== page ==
Ivy Style celebrated one of the most enduring clothing styles of the 20th century. It examined the Ivy League Look, which began during the early years of the century on the quads and in the libraries of elite, all-male, American universities, such as Harvard, Yale, and especially Princeton. Often viewed as a classic, even static, way of dressing, Ivy was a cutting-edge look during its heyday, and by mid-century its appeal was spreading beyond the campus to a diverse population of young men, from working class GIs to jazz musicians. It became codified as Ivy style and today, well into the 21st century, Ivy continues to inform the evolution of menswear.
The exhibition focused on menswear that dates from the early days of Ivy to the present. The gallery was arranged thematically (rather than chronologically), into sections that created an overall setting evoking the liveliness of an Ivy League university campus. These sections included a grassy quad, a classroom, and a dorm, as well as a library and an area devoted to varsity sports and athletic wear. Another key setting was a university shop, the kind of retail establishment that existed in nearly every city in the United States by the mid-20th century.
Each environment presented material that is appropriate to it, with clothing that ranged from casual to formal, and from old to new. Daywear, evening wear, and even sports clothes from not only Brooks Brothers and J. Press, but also Chipp and Gant intermingled with work by contemporary designers, such as Ralph Lauren, Michael Bastian, and Thom Browne.
Purists sometimes bemoan the ways in which Ivy (often referred to these days as preppy style) has been reinterpreted by the fashion world. Yet this classic look has stood the test of time and has thrived for decades precisely because it is so brilliantly distilled and perfected that its elements can be tweaked and even upended without losing the distinctive, spirited essence of Ivy. That would seem to be the ultimate testament to this quintessential, American look.
Ivy Style was organized by MFIT Deputy Director Patricia Mears, along with co-curators and consultants Richard Press, former president of J.Press (which was founded by his grandfather, Jacobi Press), and noted men’s fashion writer and editor G. Bruce Boyer. The exhibition was made possible in part through the generosity of Brooks Brothers with additional support provided J.McLaughlin.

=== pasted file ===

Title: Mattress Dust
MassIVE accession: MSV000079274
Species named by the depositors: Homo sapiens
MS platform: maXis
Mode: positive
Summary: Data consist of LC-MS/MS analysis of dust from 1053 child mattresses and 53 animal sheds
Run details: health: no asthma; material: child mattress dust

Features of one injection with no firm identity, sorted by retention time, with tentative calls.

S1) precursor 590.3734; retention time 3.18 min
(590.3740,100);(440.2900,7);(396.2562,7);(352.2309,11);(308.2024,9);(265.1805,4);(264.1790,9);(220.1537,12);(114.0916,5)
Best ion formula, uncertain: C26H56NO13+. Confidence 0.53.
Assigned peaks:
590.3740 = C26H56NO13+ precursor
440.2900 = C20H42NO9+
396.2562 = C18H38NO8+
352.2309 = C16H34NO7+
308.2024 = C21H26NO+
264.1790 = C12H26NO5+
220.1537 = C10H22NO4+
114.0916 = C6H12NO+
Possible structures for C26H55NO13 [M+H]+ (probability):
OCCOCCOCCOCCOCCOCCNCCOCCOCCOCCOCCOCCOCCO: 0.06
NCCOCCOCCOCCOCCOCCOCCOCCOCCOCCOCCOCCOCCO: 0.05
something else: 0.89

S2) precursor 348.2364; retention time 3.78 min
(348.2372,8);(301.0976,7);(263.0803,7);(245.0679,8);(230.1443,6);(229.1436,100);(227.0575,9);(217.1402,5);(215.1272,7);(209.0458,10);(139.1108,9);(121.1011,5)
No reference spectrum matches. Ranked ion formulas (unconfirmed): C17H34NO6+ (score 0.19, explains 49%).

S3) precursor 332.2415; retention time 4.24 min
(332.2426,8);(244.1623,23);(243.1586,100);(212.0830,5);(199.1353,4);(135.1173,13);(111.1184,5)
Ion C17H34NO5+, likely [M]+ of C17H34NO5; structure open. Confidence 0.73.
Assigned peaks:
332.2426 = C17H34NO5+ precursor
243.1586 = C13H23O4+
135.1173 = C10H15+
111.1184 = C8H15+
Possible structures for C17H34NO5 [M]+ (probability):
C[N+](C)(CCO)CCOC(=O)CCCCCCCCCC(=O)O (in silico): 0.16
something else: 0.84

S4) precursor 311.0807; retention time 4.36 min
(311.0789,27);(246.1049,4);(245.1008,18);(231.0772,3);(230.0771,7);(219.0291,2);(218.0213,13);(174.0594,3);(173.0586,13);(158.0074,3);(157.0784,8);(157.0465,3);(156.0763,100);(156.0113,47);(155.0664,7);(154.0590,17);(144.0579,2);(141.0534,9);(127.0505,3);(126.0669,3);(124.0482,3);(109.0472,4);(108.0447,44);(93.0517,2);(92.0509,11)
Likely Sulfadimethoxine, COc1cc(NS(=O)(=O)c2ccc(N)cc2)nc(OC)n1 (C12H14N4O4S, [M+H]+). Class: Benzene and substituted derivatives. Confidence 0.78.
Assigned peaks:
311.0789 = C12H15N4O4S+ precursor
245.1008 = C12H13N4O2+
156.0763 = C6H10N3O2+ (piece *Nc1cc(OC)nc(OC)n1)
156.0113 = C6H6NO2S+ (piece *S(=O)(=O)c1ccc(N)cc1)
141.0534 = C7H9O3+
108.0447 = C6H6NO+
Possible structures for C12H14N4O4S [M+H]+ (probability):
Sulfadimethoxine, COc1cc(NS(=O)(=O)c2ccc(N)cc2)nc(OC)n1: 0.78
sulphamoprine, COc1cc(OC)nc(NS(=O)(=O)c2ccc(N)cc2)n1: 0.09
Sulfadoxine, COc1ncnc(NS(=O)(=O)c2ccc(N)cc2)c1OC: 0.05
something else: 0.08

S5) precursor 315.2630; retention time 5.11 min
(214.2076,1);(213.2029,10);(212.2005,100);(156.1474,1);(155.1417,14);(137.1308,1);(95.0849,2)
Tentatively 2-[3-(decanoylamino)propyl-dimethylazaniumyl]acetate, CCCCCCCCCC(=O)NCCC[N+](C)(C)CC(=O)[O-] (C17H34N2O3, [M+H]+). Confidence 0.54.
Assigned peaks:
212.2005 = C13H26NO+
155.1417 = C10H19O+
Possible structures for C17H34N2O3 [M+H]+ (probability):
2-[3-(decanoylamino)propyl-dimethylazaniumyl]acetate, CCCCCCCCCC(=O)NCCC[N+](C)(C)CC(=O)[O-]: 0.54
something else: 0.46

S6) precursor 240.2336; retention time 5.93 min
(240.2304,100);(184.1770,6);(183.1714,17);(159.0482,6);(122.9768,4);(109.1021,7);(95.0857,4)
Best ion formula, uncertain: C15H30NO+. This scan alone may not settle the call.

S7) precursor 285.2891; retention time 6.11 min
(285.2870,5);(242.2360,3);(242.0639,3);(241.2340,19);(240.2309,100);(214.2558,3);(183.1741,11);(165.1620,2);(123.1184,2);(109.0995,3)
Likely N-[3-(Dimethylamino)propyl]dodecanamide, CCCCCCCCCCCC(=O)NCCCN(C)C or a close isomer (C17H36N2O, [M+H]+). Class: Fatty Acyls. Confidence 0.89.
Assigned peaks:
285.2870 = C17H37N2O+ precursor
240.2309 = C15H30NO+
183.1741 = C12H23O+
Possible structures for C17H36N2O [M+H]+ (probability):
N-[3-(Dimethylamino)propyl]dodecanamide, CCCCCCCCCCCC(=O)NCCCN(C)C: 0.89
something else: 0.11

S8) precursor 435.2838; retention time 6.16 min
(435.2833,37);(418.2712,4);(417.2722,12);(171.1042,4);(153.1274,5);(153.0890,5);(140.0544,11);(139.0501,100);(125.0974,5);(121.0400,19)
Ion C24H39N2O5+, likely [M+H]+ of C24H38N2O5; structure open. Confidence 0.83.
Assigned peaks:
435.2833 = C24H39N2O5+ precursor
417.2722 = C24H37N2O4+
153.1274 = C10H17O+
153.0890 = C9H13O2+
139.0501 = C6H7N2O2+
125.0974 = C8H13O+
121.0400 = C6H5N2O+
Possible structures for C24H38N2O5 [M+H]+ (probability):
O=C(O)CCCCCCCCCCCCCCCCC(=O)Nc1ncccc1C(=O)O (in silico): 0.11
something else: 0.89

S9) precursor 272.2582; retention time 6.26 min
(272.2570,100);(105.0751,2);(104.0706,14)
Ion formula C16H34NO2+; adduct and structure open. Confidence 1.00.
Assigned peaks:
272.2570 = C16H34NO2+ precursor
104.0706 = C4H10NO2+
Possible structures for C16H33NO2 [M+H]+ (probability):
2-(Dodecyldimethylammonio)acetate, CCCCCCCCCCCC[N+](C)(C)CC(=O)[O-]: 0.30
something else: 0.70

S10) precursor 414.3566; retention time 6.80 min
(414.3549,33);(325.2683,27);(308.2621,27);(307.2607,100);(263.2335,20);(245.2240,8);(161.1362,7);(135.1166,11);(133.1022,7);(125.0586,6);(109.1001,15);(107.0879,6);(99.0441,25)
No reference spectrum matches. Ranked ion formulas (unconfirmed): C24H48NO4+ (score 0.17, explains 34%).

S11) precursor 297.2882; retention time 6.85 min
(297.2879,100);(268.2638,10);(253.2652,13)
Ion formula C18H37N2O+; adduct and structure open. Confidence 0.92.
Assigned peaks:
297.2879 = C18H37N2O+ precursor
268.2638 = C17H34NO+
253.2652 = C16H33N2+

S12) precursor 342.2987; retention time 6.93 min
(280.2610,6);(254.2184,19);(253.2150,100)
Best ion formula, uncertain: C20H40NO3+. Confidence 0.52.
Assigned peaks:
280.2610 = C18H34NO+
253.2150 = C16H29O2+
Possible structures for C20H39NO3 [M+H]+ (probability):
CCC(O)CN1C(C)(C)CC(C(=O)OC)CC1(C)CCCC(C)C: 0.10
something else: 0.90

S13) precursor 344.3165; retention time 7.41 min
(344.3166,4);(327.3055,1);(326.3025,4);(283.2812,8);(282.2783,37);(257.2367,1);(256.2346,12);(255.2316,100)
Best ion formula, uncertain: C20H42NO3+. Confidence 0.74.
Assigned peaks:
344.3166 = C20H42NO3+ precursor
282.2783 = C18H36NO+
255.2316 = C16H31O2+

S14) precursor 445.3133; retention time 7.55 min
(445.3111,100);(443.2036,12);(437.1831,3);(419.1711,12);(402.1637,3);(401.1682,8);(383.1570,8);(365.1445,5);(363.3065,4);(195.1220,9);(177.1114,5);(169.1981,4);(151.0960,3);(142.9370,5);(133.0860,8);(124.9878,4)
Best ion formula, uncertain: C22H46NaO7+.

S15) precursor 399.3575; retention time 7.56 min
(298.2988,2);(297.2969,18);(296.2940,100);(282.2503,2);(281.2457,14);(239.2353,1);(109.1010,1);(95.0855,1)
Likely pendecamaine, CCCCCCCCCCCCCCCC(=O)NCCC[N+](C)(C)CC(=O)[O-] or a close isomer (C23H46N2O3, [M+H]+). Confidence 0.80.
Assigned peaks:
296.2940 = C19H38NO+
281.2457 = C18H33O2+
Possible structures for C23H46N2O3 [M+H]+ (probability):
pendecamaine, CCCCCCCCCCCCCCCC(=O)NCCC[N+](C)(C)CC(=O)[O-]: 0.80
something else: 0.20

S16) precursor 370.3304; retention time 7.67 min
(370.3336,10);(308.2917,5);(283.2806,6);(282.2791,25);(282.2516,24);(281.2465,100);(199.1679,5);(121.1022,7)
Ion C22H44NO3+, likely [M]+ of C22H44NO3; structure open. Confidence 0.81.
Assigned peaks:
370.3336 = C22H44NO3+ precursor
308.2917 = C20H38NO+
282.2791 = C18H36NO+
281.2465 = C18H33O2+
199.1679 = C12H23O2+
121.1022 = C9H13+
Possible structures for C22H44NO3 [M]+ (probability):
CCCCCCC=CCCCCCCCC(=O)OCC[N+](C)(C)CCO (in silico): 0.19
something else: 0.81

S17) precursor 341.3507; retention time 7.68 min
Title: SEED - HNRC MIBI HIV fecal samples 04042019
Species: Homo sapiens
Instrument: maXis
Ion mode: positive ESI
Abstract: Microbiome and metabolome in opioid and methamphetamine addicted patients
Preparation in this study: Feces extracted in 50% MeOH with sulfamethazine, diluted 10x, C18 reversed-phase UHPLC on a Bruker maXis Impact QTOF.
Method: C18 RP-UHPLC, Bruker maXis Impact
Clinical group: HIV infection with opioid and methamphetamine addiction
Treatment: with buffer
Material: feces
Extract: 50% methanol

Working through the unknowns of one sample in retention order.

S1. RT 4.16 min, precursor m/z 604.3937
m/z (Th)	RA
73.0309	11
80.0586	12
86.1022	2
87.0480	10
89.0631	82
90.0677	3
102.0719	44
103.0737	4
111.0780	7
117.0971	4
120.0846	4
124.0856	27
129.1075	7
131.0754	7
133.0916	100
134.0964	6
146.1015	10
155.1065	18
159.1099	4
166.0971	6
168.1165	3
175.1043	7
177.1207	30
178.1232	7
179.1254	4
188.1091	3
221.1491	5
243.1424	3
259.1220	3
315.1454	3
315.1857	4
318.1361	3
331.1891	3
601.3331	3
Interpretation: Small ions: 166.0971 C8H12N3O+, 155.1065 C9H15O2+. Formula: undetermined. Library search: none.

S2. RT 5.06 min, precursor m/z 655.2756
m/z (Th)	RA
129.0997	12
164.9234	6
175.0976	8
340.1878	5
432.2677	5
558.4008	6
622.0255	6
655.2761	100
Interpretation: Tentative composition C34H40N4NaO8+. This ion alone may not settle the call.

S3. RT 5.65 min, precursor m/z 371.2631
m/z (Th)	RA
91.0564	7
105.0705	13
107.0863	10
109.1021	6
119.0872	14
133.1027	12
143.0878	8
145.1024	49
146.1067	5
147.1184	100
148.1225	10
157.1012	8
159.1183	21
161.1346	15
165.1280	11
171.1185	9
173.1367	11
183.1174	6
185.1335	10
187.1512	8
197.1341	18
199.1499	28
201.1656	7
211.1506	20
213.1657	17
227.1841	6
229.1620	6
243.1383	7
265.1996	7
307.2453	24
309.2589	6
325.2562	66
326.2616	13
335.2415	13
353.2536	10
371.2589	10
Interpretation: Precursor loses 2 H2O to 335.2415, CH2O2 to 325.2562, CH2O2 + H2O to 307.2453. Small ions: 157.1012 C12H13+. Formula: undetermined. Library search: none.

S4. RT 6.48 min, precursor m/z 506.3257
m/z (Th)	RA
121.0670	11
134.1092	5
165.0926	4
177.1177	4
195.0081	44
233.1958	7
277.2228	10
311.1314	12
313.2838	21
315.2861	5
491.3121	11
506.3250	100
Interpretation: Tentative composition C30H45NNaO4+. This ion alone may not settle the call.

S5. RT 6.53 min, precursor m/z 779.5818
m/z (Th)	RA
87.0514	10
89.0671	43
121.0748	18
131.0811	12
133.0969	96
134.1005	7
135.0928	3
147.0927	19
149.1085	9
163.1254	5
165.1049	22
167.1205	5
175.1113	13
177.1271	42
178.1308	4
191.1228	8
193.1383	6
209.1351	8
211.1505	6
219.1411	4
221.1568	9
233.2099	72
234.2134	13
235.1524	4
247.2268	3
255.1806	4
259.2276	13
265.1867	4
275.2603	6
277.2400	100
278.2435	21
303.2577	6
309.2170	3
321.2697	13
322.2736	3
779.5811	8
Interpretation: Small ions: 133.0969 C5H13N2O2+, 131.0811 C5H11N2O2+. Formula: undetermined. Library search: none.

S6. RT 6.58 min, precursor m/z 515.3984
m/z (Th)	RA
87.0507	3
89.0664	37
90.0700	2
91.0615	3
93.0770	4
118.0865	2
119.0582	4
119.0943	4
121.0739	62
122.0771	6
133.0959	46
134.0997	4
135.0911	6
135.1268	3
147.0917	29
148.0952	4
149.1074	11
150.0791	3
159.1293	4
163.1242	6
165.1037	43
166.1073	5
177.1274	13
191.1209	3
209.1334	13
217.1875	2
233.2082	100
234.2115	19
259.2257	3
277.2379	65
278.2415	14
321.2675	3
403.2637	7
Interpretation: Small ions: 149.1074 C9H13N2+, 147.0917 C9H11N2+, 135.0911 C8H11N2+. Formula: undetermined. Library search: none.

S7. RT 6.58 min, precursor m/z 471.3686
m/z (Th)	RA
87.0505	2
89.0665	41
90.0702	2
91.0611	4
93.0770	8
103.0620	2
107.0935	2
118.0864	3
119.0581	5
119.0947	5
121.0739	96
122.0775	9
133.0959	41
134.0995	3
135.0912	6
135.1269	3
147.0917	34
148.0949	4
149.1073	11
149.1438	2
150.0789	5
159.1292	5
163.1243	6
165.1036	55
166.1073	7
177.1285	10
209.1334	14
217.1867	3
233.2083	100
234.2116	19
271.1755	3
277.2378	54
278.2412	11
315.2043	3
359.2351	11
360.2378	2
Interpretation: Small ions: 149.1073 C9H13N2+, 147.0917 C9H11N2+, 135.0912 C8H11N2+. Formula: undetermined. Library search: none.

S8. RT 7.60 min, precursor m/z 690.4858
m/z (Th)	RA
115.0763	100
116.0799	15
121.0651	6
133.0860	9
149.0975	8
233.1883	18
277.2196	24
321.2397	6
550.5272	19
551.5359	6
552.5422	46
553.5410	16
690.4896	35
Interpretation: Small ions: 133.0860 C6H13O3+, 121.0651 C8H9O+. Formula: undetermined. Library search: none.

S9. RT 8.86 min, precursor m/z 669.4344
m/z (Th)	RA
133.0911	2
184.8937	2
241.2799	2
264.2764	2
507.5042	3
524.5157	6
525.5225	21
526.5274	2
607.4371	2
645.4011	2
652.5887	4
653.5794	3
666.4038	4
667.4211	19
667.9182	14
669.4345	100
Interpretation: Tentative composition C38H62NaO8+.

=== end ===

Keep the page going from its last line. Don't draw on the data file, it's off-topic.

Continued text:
The exhibition is accompanied by a book of essays, also titled Ivy Style, edited by exhibition curator Patricia Mears and published by Yale University Press. Content includes essays by Mears; scholars Dr. Peter McNeil, Dr. Christopher Breward, and Dr. Masafumi Monden; leading menswear writer G. Bruce Boyer; and Christian Chensvold, founder of the Ivy Style blog. Because English menswear provided Ivy style with its initial vocabulary, contributors to the book will touch upon British clothes dating to the 19th century, as well as on textiles that were invented centuries. The book also touches upon other equally compelling, though perhaps less well-known, aspects of Ivy style, such as the interrelationship between leading jazz performers and the high-end purveyors of Ivy style, and its international appeal; in fact, Ivy style is now a familiar presence on both high fashion runways and the Japanese street style scene.
The Couture Council is a membership group of fashion enthusiasts that helps support the exhibitions and programs of The Museum at FIT. The Couture Council Award for Artistry of Fashion is given to a selected designer at a benefit luncheon held every September. For information on the Couture Council, call 212 217.4532 or email firstname.lastname@example.org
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